Succession Management: A Structured Approach

By Mark Tarallo

Options for classes and training sessions are numerous and increasing, as the firm now offers more than 100 online courses through a system it calls “Dunbar University.” The courses are designed by designated in-house subject matter experts and administered by a learning management software system called Moodle, which is a product of the Australia-based Moodle Pty Ltd. Content ranges from safety seminars to task-specific training modules to broader professional topics, such as classes on leadership. “We’re adding to those on a daily basis,” says Dominick Valencia, executive vice president of human resources and general counsel. Course grades and completion dates are added to the employee’s talent profile in Workday.

Moving forward, executives are exploring the possibility of offering some college-credit courses for employees working on a degree. And Dunbar University will also be used to help the company in areas outside of career development, says Sean Gibbons, vice president of communications and public relations. For example, some courses may be tailored for drivers who have had accidents or received driving complaints. Executives hope that through this type of rapid remedial response, Dunbar will decrease the number of future violations, accidents, and worker’s compensation claims.


Once an employee’s customized training program is completed, “you are basically checked off as ready,” Silverman says. At that point, another aspect of the system kicks in—matching rising stars with specific openings, on a proactive basis, so applicants are ready when jobs are vacated. 

Dunbar designates certain key positions within the organization as critical, and then creates a succession plan for each one. It does this by tagging employees who, based on their talent profiles, would be a good fit for the position. All critical positions have a succession plan, even if the current occupant does not expect to leave the company.

In addition, Dunbar is adding a new universe of data to the process of matching employees with positions: results from assessment tests administered through PeopleAnswers employee assessment software. Started in 2001, PeopleAnswers is a talent science company that leverages big data with predictive analytics and the behavioral sciences. Dunbar executives describe the system as somewhat similar to the assessment process used by dating sites such as eHarmony. But instead of using the assessments to match compatible lovers, PeopleAnswers uses assessment data to match up an employee with their ideal position, based on their aptitudes and behavioral traits. “We help them make better decisions on people,” says Brandon DeCaro, business development executive for PeopleAnswers.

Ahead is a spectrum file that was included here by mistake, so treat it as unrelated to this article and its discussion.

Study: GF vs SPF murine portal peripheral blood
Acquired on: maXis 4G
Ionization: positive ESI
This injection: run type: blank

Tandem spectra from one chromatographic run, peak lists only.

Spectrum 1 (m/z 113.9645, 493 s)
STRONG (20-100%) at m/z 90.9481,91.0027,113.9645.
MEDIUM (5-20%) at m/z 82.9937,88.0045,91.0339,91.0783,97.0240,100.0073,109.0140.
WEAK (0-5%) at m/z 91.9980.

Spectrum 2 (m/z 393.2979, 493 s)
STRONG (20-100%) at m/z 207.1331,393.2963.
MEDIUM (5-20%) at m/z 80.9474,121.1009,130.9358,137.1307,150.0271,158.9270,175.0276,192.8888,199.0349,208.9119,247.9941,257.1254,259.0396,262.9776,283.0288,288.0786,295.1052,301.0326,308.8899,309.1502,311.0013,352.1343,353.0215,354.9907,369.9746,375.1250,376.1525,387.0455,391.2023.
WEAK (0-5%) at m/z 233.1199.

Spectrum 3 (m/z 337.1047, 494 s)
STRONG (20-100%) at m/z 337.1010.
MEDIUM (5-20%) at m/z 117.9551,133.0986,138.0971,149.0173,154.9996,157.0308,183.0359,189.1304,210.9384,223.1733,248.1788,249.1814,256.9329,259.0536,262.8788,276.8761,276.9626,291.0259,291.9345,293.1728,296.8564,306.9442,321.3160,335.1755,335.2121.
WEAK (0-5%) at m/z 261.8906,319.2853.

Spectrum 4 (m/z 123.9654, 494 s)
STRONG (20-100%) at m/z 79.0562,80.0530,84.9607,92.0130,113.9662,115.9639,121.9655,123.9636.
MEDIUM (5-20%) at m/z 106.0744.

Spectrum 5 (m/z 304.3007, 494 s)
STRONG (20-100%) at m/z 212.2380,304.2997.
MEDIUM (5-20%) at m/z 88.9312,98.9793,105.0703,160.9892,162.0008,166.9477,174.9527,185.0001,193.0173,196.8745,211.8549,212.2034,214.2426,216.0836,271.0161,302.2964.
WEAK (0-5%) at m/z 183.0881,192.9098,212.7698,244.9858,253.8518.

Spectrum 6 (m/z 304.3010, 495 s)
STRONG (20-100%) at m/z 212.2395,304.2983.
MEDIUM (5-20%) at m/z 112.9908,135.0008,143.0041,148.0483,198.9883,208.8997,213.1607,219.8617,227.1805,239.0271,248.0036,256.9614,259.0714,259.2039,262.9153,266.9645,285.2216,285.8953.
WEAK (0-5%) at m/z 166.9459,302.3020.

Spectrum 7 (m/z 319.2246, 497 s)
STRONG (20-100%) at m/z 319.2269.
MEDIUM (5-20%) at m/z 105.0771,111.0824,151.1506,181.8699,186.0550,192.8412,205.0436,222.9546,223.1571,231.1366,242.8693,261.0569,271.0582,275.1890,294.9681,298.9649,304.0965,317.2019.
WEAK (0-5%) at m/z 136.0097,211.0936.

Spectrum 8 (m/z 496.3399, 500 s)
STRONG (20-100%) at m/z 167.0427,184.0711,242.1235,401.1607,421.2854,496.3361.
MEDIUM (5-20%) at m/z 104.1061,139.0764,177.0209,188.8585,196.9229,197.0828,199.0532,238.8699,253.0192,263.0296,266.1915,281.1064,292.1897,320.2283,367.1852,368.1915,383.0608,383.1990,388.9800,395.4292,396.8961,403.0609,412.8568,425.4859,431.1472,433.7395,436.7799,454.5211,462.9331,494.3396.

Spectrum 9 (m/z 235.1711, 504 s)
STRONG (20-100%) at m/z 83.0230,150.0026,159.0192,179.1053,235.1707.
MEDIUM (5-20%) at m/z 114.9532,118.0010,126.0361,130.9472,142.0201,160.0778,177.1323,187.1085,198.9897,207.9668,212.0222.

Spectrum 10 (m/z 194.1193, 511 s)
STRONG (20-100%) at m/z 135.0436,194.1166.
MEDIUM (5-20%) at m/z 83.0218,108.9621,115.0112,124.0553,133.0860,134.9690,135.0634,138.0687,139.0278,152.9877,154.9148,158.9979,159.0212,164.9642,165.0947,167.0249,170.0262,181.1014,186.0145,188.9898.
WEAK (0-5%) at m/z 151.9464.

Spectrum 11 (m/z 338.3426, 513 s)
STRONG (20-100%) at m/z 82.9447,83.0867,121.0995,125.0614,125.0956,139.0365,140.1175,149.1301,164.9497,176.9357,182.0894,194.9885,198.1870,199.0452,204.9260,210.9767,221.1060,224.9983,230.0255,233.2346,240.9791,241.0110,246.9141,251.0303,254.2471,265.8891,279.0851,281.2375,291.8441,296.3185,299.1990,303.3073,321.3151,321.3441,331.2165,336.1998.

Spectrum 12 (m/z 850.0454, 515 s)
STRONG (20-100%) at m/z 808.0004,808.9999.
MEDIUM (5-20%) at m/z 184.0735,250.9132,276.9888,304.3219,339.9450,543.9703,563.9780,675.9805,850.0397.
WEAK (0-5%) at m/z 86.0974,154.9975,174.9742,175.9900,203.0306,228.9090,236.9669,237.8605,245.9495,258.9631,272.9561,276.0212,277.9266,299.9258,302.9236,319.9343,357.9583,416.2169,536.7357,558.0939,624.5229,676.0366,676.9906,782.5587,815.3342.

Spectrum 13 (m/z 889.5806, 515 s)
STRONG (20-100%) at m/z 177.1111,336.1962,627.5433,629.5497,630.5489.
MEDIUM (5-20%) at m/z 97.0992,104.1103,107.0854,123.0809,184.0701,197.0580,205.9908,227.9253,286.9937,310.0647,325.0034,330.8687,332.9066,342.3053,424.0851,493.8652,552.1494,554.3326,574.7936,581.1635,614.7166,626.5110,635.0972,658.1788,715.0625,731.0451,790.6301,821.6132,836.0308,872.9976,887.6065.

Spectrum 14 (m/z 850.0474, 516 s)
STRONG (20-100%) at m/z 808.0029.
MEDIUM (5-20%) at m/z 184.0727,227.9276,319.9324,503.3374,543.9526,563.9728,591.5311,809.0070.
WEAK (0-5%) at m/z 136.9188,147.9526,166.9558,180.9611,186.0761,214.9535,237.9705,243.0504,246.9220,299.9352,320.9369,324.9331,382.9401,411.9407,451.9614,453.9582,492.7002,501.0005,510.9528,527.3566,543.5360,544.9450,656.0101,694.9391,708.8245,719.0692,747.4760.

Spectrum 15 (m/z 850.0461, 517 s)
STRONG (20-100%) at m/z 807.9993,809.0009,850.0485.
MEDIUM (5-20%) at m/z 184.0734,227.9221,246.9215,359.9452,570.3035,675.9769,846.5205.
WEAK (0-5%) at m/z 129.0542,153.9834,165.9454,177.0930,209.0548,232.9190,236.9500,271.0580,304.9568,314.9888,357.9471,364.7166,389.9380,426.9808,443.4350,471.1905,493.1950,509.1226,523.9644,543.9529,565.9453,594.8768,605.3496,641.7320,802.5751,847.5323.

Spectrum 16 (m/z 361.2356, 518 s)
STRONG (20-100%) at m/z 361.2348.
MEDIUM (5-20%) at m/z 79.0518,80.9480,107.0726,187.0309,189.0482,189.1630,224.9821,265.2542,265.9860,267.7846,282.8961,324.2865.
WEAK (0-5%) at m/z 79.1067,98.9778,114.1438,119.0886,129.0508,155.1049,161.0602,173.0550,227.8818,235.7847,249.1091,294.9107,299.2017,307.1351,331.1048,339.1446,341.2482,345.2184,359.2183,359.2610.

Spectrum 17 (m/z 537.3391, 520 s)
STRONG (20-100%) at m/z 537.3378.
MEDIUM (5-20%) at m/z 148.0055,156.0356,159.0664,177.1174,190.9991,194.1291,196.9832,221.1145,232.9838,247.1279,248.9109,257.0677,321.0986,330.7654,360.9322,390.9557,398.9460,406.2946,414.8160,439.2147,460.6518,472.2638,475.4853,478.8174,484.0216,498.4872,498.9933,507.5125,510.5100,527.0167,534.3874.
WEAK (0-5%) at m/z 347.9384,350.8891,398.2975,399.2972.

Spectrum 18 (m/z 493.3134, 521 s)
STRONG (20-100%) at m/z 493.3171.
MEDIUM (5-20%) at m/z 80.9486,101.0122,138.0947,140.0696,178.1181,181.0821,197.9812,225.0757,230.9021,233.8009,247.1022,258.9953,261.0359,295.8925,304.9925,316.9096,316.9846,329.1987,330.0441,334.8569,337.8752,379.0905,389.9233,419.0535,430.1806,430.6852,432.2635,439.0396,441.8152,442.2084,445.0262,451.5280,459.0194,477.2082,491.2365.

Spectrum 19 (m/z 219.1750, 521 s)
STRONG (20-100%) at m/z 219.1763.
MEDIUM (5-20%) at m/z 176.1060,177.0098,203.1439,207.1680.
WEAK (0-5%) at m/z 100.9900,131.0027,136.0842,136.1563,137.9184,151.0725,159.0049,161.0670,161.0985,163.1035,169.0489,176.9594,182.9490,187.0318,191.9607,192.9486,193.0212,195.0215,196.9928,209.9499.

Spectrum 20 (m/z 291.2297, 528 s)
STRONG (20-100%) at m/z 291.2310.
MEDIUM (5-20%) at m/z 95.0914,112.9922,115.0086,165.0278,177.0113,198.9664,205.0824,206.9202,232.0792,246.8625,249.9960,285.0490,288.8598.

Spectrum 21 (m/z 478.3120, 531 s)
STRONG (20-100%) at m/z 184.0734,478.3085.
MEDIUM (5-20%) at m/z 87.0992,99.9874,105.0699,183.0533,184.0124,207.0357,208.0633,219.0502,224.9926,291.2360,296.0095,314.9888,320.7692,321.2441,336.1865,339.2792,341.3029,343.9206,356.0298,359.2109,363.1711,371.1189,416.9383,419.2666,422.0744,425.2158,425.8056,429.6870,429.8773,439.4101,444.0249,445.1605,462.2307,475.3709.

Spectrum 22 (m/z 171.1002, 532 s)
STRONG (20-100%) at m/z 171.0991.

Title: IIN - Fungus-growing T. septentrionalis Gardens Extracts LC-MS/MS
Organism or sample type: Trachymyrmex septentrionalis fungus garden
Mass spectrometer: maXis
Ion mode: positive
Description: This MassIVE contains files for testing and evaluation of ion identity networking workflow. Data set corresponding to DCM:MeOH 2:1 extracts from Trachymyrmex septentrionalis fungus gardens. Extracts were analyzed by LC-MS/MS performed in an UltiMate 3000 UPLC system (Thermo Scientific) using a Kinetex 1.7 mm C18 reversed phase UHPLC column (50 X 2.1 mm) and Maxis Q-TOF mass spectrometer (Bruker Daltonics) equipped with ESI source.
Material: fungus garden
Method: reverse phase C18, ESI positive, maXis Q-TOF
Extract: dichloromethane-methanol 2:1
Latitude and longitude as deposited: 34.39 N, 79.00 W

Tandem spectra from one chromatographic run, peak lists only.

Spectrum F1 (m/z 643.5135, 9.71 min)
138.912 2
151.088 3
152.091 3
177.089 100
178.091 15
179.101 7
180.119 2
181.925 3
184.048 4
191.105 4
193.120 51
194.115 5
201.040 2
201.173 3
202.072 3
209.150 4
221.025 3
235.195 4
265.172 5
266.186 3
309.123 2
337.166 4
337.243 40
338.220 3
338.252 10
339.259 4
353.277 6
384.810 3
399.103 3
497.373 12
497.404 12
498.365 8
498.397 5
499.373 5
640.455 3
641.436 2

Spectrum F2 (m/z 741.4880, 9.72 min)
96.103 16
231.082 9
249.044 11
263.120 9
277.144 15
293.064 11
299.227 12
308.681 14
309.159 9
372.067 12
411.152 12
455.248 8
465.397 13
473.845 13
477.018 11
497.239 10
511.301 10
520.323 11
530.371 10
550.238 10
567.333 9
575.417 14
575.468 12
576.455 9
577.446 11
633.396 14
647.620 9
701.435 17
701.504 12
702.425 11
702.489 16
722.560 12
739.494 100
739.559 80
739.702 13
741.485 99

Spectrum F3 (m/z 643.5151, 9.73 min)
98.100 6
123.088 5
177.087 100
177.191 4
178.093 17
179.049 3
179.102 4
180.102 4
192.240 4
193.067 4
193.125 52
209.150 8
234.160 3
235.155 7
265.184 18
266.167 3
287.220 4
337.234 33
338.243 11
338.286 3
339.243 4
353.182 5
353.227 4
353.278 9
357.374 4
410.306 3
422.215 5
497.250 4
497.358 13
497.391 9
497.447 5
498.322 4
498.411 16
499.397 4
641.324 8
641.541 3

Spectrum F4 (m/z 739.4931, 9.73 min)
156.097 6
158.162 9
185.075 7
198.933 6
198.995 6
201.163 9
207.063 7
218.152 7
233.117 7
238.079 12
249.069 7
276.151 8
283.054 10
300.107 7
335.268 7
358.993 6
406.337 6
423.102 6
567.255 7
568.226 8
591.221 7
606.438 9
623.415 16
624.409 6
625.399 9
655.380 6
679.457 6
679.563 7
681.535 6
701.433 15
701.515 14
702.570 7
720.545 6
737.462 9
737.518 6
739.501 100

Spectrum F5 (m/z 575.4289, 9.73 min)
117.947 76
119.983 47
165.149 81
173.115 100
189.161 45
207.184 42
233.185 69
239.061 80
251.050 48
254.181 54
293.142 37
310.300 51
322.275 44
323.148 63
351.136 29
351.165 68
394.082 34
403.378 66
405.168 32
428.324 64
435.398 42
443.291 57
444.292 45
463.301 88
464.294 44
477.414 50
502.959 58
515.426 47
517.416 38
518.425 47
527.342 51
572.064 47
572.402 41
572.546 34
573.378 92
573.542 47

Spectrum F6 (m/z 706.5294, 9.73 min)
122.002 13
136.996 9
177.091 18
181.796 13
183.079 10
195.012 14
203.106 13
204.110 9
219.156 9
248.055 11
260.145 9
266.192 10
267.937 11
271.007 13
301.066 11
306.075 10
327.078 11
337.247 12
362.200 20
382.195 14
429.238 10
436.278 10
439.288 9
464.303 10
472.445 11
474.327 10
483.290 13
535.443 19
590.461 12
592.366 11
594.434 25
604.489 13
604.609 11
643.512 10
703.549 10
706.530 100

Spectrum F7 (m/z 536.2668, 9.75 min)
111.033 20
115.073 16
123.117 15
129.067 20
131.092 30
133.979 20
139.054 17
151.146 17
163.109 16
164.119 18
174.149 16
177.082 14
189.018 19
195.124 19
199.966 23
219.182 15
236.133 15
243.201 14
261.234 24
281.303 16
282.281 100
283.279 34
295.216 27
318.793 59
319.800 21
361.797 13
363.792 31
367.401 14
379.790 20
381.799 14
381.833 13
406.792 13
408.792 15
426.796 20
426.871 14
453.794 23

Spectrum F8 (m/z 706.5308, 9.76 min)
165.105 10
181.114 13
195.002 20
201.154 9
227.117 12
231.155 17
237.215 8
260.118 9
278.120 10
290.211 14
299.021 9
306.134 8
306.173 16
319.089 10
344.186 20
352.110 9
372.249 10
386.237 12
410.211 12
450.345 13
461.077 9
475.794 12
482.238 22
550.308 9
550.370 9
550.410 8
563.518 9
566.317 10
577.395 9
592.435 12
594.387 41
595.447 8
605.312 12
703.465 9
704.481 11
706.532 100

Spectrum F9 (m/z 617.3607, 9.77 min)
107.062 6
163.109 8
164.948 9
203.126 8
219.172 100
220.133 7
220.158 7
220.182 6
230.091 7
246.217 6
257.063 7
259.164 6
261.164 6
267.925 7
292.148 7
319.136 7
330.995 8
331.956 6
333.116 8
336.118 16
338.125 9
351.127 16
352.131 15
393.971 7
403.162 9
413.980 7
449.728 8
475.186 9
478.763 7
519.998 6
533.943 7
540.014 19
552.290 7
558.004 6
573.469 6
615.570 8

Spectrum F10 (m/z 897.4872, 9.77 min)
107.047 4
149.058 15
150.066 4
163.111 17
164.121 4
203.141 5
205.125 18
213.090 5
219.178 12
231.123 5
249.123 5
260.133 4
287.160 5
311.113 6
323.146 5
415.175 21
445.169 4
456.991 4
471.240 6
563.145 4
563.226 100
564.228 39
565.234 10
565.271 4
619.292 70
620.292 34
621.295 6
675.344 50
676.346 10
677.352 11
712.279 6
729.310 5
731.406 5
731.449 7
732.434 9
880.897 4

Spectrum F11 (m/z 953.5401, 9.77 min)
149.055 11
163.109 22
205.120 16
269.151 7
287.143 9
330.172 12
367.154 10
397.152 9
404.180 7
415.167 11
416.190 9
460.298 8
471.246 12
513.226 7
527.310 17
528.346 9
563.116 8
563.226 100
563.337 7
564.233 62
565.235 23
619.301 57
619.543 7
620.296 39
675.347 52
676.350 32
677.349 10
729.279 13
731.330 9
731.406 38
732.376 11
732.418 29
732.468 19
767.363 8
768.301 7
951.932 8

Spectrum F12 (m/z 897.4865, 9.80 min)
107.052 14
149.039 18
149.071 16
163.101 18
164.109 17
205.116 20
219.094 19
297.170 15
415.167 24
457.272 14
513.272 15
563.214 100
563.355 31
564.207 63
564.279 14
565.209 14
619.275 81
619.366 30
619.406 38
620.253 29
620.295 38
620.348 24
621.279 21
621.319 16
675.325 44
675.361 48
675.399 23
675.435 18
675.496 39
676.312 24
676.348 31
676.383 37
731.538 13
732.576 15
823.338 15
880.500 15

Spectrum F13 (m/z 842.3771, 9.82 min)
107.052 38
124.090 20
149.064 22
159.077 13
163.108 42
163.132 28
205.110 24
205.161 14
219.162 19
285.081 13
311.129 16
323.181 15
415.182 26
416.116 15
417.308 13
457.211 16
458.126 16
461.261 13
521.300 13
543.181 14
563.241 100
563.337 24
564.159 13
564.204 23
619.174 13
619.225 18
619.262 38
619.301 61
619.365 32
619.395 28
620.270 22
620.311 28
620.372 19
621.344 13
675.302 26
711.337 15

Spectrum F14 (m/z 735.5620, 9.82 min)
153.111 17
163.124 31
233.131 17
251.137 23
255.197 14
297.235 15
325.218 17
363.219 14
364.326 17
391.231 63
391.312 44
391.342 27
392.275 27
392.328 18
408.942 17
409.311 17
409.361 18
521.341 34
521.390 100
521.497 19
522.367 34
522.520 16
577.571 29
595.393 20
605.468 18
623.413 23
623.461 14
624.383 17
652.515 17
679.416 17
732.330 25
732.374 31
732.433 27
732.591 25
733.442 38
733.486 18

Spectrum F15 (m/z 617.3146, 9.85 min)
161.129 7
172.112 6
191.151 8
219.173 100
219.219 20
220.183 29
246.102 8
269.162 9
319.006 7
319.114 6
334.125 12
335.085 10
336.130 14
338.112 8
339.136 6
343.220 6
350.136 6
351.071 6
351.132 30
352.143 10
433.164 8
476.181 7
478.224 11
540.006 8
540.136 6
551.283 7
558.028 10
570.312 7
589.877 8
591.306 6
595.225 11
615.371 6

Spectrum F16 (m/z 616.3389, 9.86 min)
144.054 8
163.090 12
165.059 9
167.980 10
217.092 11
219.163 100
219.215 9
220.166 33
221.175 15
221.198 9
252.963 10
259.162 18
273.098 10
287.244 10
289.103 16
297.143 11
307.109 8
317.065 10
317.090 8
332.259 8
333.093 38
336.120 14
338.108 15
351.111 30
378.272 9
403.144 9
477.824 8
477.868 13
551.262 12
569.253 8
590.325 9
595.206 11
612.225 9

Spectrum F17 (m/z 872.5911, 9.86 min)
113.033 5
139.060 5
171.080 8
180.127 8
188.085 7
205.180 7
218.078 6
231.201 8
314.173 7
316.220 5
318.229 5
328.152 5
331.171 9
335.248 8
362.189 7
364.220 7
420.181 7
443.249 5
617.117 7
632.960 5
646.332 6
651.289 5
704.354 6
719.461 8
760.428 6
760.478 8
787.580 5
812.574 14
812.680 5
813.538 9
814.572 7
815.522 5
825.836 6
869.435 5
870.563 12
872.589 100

The tests, which Dunbar employees started taking in January, assess 39 traits in three categories—behavioral, cognitive, and cultural. The assessment test data is married with performance metrics that Dunbar is continually collecting; the metrics show which employees are top performers and which are underperforming.

When data is crunched, trends emerge, in terms of the common trait scores of the highest performers for each position at Dunbar. Generally, five behavioral areas or traits emerge as the clearest predictors of performance because separation between employees in those areas is significant, DeCaro says. To give a hypothetical example, in the area of Ambition on a scale of 1 to 7, the highest performers may cluster around the 5 level because getting a higher score in this category isn’t always good. Employees who score a 7 on the Ambition scale may be so ambitious they disregard their managers, which hurts their overall performance.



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